Jan. 1, 2001
By BEN WALKER
AP Sports Writer
MIAMI – Even with a ski cap on his head, Alonzo Jackson was
The Florida State defensive end was trying to stay warm Sunday, but it
no use. At least, not for someone who grew up in the South.
“This is freezing,” the Georgia resident said. “This is no fun.”
Almost all of his Seminoles teammates agreed. With temperatures around
degrees, most of them wore sweat pants and jackets – a few sported ski
too – for media day at the Orange Bowl.
The interview session was held at the Orange Bowl stadium while Pro
Stadium was being prepared for Wednesday night’s game. Sitting in the shaded
stands for an hour was taking its toll.
“It’s nippy,” kicker Matt Munyon said. “They told us it would only be
20 minutes. I think they lied.”
Munyon, from Panama City, Fla., looked miserable. Doubled over in only
short-sleeved jersey and knee-high football pants, he had his arms tightly
tucked across his chest and was shaking.
After No. 3 Florida State finished, it was No. 1 Oklahoma’s turn to
Having escaped the snow and ice in their home state, the Sooners basked in
“It feels like a heat wave,” wide receiver Ryan Daniel said.
Daniel, like many of the Oklahoma natives, was perfectly content and
comfortable without a jacket or long pants. Before they left for Miami, the
Sooners practiced outdoors in below-zero wind chill.
“Actually, this is quite warm compared to what we were involved with in
Norman,” quarterback Jose Heupel said.
Temperatures in Miami are expected to warm up as game time approaches.
REMEMBER WHEN: Chris Hammons slowly turned in a circle, making sure his
camcorder did not miss an inch of the Orange Bowl.
The Sooners tight end from Sulphur, Okla., had heard about the
stadium his whole life, and wanted to make sure he saw it all.
“There’s a lot of history here. I remember watching Oklahoma play here
boy,” he said. “My dad was excited that I was going to see it.”
Wednesday night’s game will be played up the road at Pro Player
home of the Miami Dolphins. But Sunday’s media day was held inside the
Bowl itself, which brought back memories for many of the homegrown Oklahoma
“All the great Sooners have been here,” said wide receiver Ryan Daniel
“They’ve all stepped on this field,” said wide receiver Buck Scifres of
Scifres hoped he’d have a chance to wander around. He could already see
palm trees beyond the end zone at the open end of the stadium, and wanted to
look at the big, orange letters that spell out Miami Orange Bowl on the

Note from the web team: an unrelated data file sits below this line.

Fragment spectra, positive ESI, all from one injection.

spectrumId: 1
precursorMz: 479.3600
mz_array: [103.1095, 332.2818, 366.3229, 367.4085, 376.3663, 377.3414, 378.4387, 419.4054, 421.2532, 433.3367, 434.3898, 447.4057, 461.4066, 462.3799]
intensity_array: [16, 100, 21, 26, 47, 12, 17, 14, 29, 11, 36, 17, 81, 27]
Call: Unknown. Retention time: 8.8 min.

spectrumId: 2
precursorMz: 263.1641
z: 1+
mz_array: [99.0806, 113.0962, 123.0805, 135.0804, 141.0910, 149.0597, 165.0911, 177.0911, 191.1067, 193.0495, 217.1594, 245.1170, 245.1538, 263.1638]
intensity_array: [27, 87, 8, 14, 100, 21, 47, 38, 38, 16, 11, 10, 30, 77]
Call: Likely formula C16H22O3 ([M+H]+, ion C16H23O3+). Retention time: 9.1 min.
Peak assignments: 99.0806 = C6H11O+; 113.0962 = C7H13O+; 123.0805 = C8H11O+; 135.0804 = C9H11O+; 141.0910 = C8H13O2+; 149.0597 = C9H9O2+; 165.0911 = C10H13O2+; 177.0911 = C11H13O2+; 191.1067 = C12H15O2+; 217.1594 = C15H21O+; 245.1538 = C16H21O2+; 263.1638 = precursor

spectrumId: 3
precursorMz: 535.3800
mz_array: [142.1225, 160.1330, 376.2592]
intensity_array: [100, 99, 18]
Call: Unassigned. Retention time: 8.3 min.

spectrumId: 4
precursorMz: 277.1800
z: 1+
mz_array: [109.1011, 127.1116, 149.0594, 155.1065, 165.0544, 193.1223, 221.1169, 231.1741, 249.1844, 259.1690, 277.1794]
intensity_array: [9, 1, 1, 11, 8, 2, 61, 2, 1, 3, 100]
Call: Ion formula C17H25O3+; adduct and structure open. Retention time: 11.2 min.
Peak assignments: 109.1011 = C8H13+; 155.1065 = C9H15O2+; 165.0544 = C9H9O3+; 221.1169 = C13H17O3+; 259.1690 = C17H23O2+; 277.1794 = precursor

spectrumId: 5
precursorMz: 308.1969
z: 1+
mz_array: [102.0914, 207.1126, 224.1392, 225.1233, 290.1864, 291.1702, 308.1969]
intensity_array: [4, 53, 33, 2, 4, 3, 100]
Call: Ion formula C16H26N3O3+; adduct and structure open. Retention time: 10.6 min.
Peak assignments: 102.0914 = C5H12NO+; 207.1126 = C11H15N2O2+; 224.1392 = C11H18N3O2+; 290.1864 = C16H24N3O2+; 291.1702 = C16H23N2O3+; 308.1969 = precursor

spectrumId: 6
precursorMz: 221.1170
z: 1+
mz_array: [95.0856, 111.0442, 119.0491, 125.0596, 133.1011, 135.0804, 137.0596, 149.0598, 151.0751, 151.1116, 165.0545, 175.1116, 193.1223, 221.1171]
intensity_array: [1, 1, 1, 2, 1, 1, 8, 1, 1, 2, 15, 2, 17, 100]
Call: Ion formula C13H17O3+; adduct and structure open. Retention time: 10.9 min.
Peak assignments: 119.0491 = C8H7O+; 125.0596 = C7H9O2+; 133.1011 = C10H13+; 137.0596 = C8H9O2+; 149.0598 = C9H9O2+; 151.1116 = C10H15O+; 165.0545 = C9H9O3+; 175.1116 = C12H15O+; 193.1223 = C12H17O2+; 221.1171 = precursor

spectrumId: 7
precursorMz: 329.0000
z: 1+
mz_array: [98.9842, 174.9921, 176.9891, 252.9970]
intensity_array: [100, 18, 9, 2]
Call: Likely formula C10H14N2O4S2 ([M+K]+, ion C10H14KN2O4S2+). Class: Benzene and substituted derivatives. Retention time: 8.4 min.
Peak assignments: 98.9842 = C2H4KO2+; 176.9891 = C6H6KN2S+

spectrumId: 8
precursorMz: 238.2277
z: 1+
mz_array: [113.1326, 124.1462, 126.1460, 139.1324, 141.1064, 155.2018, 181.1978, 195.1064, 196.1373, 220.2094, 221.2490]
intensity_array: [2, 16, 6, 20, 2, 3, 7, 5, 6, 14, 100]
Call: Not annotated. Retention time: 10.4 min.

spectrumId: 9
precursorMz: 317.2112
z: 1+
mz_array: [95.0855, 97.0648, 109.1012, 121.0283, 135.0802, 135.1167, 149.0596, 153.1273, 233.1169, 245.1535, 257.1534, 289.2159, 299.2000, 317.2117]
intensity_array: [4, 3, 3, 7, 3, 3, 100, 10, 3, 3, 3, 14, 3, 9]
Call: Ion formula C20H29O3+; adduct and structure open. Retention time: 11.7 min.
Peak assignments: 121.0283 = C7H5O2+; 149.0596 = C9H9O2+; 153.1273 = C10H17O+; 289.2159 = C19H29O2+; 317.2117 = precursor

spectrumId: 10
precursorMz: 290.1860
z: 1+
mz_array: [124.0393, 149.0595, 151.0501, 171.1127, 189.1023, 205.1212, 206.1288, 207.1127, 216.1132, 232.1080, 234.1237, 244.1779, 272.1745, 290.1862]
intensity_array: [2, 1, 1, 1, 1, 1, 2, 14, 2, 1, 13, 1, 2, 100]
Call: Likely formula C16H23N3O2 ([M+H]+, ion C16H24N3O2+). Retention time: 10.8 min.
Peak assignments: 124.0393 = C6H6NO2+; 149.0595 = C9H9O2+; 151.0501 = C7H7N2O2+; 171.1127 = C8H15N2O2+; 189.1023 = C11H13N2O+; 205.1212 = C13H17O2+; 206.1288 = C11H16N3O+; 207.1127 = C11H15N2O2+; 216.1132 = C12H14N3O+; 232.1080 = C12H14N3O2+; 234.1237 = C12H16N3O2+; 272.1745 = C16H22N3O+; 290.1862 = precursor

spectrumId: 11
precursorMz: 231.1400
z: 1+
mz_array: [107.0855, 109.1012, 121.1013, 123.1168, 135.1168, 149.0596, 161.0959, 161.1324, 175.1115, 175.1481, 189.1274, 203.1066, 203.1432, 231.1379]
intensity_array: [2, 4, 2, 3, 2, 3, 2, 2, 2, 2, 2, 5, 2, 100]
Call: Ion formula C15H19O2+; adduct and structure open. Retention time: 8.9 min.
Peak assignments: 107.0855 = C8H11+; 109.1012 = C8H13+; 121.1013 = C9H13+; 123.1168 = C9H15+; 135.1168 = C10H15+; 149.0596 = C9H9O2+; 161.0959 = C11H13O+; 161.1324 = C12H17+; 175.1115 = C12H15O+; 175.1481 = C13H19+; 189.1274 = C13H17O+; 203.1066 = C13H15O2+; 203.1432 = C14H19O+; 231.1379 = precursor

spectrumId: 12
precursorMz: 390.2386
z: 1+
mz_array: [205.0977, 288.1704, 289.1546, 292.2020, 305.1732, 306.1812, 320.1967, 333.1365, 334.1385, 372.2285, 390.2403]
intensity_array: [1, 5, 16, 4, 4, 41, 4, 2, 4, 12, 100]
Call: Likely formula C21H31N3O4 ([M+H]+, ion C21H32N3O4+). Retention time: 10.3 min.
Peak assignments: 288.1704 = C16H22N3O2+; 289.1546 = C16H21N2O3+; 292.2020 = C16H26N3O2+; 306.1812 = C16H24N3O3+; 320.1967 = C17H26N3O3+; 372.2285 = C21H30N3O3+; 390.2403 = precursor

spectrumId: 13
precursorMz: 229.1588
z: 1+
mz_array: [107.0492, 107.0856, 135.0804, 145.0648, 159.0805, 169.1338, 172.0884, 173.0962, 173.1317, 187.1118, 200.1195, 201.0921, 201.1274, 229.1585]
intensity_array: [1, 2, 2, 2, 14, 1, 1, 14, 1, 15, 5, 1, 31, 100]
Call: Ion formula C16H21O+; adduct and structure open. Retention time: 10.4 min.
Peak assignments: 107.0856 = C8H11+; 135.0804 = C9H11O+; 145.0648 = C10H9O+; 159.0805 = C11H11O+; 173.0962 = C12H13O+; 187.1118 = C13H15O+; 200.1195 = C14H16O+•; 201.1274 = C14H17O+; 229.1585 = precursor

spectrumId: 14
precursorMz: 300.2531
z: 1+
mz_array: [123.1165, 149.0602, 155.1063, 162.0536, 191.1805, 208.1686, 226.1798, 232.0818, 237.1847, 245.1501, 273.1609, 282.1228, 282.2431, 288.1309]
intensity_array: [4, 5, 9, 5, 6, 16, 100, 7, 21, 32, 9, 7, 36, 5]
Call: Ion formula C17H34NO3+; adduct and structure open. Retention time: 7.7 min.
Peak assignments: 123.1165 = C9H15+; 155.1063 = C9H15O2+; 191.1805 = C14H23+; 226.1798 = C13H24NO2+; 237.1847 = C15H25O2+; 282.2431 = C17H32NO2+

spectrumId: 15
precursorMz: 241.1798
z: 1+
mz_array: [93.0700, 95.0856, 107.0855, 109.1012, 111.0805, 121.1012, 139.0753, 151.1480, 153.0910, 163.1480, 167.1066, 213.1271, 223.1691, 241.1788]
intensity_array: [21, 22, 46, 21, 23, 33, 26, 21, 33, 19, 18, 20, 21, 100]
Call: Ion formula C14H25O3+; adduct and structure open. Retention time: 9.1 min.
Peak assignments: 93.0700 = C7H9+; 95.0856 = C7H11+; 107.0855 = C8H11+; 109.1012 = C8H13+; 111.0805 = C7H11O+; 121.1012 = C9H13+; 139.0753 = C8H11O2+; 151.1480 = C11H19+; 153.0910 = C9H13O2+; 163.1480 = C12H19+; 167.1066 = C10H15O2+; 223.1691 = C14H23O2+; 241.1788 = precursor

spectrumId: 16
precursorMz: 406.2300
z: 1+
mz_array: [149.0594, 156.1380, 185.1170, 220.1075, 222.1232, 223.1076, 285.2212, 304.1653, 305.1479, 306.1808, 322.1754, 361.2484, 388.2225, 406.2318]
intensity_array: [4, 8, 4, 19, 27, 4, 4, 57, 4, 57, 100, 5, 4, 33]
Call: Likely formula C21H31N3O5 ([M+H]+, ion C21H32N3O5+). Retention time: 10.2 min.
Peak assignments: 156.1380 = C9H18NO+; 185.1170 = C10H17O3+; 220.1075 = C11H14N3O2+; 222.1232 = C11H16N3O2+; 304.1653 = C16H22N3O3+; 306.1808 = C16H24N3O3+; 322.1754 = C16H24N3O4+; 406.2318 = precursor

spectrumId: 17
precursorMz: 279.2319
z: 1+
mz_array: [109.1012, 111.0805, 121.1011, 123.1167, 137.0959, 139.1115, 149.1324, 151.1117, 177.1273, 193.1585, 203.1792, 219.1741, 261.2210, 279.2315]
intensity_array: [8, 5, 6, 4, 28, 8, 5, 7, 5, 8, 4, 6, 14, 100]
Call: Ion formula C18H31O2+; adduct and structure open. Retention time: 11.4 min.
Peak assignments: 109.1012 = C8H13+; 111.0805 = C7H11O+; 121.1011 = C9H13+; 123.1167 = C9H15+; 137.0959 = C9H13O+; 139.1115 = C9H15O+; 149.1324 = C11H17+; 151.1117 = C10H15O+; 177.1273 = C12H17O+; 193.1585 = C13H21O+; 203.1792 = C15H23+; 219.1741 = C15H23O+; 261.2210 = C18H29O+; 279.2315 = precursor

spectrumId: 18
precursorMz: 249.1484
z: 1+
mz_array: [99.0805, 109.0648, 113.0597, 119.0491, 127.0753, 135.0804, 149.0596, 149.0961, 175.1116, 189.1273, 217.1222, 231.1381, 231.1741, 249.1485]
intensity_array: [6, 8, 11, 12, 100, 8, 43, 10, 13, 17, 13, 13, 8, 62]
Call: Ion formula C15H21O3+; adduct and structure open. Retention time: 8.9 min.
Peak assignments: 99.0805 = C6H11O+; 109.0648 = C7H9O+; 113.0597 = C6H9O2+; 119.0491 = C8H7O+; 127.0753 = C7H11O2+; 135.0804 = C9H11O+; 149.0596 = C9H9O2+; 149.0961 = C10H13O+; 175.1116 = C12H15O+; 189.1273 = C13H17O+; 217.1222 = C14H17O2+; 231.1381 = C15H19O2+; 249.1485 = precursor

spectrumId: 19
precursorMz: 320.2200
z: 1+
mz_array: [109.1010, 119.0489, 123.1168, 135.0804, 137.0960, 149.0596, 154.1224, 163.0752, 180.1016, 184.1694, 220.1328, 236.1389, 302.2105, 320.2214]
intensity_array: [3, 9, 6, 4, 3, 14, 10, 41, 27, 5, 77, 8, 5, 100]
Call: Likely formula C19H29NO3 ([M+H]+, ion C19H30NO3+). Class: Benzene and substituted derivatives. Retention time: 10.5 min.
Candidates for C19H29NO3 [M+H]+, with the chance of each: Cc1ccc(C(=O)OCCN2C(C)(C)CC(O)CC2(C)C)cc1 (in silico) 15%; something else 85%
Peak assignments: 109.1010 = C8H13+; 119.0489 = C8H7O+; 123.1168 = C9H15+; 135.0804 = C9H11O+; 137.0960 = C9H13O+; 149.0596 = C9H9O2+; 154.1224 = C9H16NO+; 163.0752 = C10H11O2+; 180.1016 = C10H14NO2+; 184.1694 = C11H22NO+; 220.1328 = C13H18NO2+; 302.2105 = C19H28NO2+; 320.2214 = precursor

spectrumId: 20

outside. No matter that they’re faded.
“That was always the first thing they showed on TV before a big game
here,” he said. “You’d see that sign.”
Oklahoma is 11-5 overall in Orange Bowl games. The 16 appearances were
most ever at the actual Orange Bowl stadium – the game was moved to Pro
starting in the 1996 season.
Scifres said he watched Oklahoma’s final appearance at the Orange Bowl,
its bid to win the 1987 national title was stopped by Miami 20-14.
“There’s a mystique here and I’m glad I’m getting to see it,” he said.
“But I remember that last game, and I still can’t stand Miami to this day
because of it.”
NO HORSING AROUND: When it comes to mascots, Oklahoma and Florida State
feature two of the finest in college football.
Only don’t expect to see the Sooner Schooner being pulled around by
Boomer and Sooner in the end zone during the Orange Bowl. And Chief Osceola
won’t be riding his horse, Renegade, onto the field at Pro Player Stadium,
Orange Bowl officials have banned the mascots from Wednesday night’s
saying in a statement that live animals are not allowed to participate in
Championship Series events because of safety concerns.
“I guess the way Pro Player Stadium is set up, the space around the
sideline isn’t as great as it was in the old Orange Bowl,” Oklahoma athletic
director Joe Castiglione said.
“I understand to some degree their concerns. We’re disappointed, but
what I understand, this isn’t the first time they have precluded the live
The Schooner will be at the stadium on game night, but not inside.
“We knew we may make the trip and not necessarily have access to the
field,” Castiglione said. “However, there are a half-dozen other events
Boomer and Sooner will participate, so it isn’t a wasted trip.”